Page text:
Elysium is an interesting movie, but it has me a bit torn. On one hand, it’s a beautifully designed sci-fi flick that’s both imaginative and exciting, but on the other hand, it’s pretty bland in terms of its story and characters, especially considering the promise it showed. It’s a fun action flick, but unfortunately it’s not much more than that.
The movie takes place in the year 2154, when Earth’s wealthy have all migrated to the paradise-like space station known as Elysium, leaving the lesser-off back on Earth, where things aren’t so nice. The planet is overpopulated, the people are poor, live in shacks, and are forced to work dangerous jobs and long hours in order to keep the pockets of the rich full.
It’s an extremely relevant premise that could’ve been something truly special if it was actually used. Sadly, however, the intriguing themes and ideas presented in the film’s opening act go nowhere and instead serve as a meager backdrop for what is primarily a science fiction action movie.
Our protagonist is a man named Max, a troubled yet well-meaning individual who’s biggest dream is to live on Elysium. While he gets caught up in the criminal underworld every so often, Max is trying to turn things around for himself, especially once an old ‘friend’ comes back into his life. And that’s about as deep as he gets.
While Matt Damon is a perfectly capable actor, and plays Max as best as he can, he’s really just bland here. Max’s character is two-dimensional, and while he’s easy to root for, I never connected with him personally or even cared about how his story ended. Perhaps that’s a bit harsh, but there was only one time in the entire film when I actually felt a connection to Max, and that’s a shame, because he could’ve been so much better.
In fact, the same can pretty much be said for the entire cast. Alice Braga, who I normally really enjoy, isn’t even interesting here, and her character Frey is little more than a plot point to get the story moving. And while Jodie Foster’s character fares much better, her inconsistent accent and limited screen time keep her from really improving things all that much.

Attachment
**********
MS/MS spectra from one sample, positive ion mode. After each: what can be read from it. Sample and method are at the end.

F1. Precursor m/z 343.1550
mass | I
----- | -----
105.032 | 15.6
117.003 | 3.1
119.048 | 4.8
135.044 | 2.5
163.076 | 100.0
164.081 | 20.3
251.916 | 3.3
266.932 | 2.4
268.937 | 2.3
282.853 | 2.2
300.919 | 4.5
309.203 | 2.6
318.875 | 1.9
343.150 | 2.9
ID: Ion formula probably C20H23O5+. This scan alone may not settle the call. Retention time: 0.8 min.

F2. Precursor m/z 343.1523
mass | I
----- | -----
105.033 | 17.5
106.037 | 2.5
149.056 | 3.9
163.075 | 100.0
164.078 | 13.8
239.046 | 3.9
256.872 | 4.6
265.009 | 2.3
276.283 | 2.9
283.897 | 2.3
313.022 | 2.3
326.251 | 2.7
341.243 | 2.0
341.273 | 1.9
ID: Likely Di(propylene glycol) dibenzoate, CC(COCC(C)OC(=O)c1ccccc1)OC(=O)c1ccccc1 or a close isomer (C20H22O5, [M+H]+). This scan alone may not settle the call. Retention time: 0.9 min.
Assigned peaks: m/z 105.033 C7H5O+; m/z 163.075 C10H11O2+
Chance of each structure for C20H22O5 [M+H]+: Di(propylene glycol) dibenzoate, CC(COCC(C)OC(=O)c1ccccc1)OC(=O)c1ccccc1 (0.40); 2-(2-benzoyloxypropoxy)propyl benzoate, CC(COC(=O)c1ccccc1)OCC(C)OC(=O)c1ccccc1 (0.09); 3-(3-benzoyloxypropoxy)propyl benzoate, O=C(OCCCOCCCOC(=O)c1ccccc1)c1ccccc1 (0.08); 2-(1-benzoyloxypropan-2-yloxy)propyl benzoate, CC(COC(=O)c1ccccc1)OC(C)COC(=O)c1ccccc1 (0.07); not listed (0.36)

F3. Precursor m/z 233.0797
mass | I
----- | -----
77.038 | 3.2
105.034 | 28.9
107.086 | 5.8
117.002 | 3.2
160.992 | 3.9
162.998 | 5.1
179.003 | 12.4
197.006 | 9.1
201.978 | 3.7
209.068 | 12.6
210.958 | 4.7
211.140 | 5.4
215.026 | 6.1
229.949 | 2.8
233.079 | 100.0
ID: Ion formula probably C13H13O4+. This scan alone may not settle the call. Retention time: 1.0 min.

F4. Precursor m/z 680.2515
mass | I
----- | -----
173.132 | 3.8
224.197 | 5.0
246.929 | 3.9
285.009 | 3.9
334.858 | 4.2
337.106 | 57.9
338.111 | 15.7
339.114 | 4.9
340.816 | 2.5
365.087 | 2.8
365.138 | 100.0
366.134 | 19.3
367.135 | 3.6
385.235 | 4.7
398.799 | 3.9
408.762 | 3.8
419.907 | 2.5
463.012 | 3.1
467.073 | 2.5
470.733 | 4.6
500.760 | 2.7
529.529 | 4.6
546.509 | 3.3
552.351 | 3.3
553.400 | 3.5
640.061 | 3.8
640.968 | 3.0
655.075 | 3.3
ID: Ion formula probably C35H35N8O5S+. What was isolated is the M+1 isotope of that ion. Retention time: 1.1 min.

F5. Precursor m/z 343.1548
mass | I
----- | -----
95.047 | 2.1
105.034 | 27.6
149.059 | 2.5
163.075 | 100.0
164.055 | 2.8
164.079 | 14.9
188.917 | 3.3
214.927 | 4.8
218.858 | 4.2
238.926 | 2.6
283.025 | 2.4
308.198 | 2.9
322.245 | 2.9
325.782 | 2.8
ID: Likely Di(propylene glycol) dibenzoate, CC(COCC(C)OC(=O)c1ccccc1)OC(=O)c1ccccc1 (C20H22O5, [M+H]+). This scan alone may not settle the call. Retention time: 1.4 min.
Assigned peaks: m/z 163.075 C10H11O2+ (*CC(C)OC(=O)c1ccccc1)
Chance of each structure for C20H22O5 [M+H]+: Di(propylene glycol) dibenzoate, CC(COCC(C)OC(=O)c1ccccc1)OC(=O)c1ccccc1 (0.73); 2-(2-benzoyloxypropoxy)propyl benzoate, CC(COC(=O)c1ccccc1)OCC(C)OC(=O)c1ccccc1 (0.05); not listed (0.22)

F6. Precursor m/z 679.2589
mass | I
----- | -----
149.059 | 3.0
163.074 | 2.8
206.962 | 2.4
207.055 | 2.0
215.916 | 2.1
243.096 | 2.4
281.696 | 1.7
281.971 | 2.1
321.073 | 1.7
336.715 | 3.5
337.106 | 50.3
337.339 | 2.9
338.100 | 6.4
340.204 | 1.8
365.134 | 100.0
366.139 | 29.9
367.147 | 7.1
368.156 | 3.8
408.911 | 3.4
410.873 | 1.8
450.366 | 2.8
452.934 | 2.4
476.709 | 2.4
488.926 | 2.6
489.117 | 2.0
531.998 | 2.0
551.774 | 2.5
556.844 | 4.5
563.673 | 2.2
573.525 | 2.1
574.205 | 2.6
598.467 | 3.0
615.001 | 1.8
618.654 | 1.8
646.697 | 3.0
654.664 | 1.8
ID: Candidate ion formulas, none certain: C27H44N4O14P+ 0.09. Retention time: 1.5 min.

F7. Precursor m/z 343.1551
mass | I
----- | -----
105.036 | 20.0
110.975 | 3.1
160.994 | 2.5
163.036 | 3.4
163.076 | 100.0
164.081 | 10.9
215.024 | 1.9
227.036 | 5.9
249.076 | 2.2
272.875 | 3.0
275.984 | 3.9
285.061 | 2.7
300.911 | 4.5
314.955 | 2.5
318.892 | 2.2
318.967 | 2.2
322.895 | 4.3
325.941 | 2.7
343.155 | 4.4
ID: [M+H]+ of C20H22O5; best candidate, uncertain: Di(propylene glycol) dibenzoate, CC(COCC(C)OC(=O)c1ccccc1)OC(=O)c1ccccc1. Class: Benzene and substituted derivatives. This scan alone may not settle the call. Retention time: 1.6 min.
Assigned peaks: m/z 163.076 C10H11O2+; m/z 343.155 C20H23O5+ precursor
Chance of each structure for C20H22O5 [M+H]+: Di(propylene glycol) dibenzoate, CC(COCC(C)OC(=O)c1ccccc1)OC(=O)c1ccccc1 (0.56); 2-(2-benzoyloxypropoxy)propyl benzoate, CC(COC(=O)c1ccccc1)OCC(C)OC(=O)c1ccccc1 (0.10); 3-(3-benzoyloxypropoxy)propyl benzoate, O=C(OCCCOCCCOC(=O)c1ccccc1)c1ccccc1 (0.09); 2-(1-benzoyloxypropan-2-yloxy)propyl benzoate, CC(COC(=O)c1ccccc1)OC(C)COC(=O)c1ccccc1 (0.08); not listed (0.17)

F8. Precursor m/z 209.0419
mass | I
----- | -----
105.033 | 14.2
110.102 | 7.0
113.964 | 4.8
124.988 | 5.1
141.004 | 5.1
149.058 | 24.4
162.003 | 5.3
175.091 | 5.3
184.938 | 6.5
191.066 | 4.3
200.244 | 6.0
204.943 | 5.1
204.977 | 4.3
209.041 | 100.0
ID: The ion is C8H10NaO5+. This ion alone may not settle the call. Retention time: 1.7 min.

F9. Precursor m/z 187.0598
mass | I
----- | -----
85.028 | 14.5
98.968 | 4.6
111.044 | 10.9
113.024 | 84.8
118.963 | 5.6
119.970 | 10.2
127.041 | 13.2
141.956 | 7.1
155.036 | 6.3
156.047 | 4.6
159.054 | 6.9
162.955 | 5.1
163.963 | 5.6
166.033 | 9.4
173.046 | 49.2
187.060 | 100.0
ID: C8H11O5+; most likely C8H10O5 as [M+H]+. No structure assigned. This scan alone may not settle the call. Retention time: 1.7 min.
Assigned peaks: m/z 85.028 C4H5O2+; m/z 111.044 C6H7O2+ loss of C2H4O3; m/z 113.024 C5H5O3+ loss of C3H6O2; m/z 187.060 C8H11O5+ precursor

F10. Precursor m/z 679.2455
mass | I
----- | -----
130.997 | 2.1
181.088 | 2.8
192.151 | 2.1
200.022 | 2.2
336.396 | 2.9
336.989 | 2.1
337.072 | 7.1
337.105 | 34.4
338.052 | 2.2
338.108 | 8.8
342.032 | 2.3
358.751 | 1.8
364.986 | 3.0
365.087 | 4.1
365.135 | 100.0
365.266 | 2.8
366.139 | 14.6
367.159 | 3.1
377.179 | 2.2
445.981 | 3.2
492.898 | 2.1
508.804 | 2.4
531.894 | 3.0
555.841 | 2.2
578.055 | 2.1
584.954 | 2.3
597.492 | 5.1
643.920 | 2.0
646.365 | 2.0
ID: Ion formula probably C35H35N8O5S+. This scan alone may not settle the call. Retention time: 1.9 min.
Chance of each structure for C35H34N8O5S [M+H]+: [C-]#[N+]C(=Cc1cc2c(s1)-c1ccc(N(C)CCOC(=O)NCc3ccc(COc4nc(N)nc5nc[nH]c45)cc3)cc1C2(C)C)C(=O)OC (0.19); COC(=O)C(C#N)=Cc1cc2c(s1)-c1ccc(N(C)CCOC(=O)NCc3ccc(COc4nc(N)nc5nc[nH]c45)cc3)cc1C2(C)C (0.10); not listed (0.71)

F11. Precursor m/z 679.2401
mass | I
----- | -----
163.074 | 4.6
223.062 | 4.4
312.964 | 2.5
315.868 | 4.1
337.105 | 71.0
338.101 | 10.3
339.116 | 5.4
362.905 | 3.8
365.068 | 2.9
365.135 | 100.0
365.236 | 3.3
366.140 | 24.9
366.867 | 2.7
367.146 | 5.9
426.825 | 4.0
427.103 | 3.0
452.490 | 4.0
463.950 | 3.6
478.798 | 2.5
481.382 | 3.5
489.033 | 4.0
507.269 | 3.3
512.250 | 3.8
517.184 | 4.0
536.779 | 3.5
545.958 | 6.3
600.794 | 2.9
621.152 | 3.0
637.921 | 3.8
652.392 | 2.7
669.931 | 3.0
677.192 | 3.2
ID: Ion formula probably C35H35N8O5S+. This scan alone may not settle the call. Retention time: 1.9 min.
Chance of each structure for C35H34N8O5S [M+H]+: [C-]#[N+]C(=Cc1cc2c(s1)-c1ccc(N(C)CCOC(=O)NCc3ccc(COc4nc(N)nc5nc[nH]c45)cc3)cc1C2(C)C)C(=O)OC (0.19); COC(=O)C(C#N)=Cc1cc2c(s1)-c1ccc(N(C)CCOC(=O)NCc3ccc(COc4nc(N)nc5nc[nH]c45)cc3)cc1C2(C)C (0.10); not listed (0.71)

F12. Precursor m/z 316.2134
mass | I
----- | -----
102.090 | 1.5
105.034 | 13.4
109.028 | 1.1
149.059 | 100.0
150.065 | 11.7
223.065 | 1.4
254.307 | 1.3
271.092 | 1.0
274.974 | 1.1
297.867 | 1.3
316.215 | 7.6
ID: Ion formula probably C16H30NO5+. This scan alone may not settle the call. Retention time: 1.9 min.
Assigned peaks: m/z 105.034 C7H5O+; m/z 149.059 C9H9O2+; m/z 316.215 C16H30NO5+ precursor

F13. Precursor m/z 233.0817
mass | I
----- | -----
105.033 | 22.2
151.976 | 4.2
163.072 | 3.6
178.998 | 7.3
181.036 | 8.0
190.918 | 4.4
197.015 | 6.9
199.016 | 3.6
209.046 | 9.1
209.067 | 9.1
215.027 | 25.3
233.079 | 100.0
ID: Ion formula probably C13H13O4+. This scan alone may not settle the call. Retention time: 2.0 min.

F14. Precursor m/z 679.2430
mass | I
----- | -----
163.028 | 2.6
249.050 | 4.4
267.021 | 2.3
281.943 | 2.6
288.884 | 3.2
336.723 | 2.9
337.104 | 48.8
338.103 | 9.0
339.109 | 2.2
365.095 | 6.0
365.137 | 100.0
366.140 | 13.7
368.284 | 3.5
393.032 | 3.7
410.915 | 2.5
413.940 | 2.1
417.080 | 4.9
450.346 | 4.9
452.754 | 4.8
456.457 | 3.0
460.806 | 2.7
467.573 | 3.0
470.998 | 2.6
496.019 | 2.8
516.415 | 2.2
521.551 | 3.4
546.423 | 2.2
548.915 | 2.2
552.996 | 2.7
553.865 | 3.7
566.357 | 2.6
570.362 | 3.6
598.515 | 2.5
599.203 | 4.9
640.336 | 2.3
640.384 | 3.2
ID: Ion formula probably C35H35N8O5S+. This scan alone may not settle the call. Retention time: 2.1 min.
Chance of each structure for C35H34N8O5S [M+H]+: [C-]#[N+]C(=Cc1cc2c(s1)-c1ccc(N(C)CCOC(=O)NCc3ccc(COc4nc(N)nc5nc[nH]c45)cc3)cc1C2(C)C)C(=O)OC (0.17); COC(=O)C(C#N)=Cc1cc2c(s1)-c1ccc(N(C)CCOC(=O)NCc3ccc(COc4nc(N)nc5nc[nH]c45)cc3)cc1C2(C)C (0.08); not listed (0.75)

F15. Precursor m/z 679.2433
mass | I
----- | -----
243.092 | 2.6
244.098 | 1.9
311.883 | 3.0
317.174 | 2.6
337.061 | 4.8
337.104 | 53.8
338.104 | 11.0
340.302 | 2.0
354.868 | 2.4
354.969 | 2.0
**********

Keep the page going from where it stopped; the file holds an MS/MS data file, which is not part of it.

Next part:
The only character who really stood out to me Sharlto Copley’s Kruger, the brutally violent bounty hunter hired to track down Max. Even though Kruger’s character is a little flat, he feels like a throwback to the classic movie villains of the ’80s, and his intense, volatile demeanor make him oddly mesmerizing to watch.
It’s too bad he doesn’t get more screen time though, because I think that if Kruger was fleshed out a little more, and Copley was given even more time to show off his acting abilities, Elysium would’ve been a much more interesting film.
With all that said though, I did enjoy Elysium. For starters, the film looks absolutely gorgeous, and it’s hard not to get wrapped up in the visuals even when the story is dragging its feet. Neil Blomkamp is a very capable director, and some of the shots of Earth and Elysium are really quite spectacular, especially since the technology we get to see is just so cool.
Where Elysium really shines though is in its action set pieces, which are absolutely exhilarating. This is a very violent movie, and while the action is more scattered throughout the movie, each encounter is so utterly intense that it’s really thrilling. If Elysium is good at anything, it’s definitely it’s fight sequences, even more so when Kruger’s involved.
The climax is especially noteworthy because it gives us a very classic ‘boss battle’ between Max and Kruger that is pure, edge-of-your seat adrenaline. It’s a great scene, and it thankfully ends the movie on a high note, even if the final resolution was predictable.
While I couldn’t hep but feel disappointed in Elysium, I did enjoy it. The visuals and special effects are spectacularly done, and the action scenes are so brutal and intense that they draw you in even though the story and characters don’t.
All things considered though, Elysium feels like a missed opportunity. It expressed so much promise in its premise and tone, but got so caught up on its visuals that it forget to tell a meaningful story. It’s predictable and shallow, but still a lot of fun if you know what to expect walking in.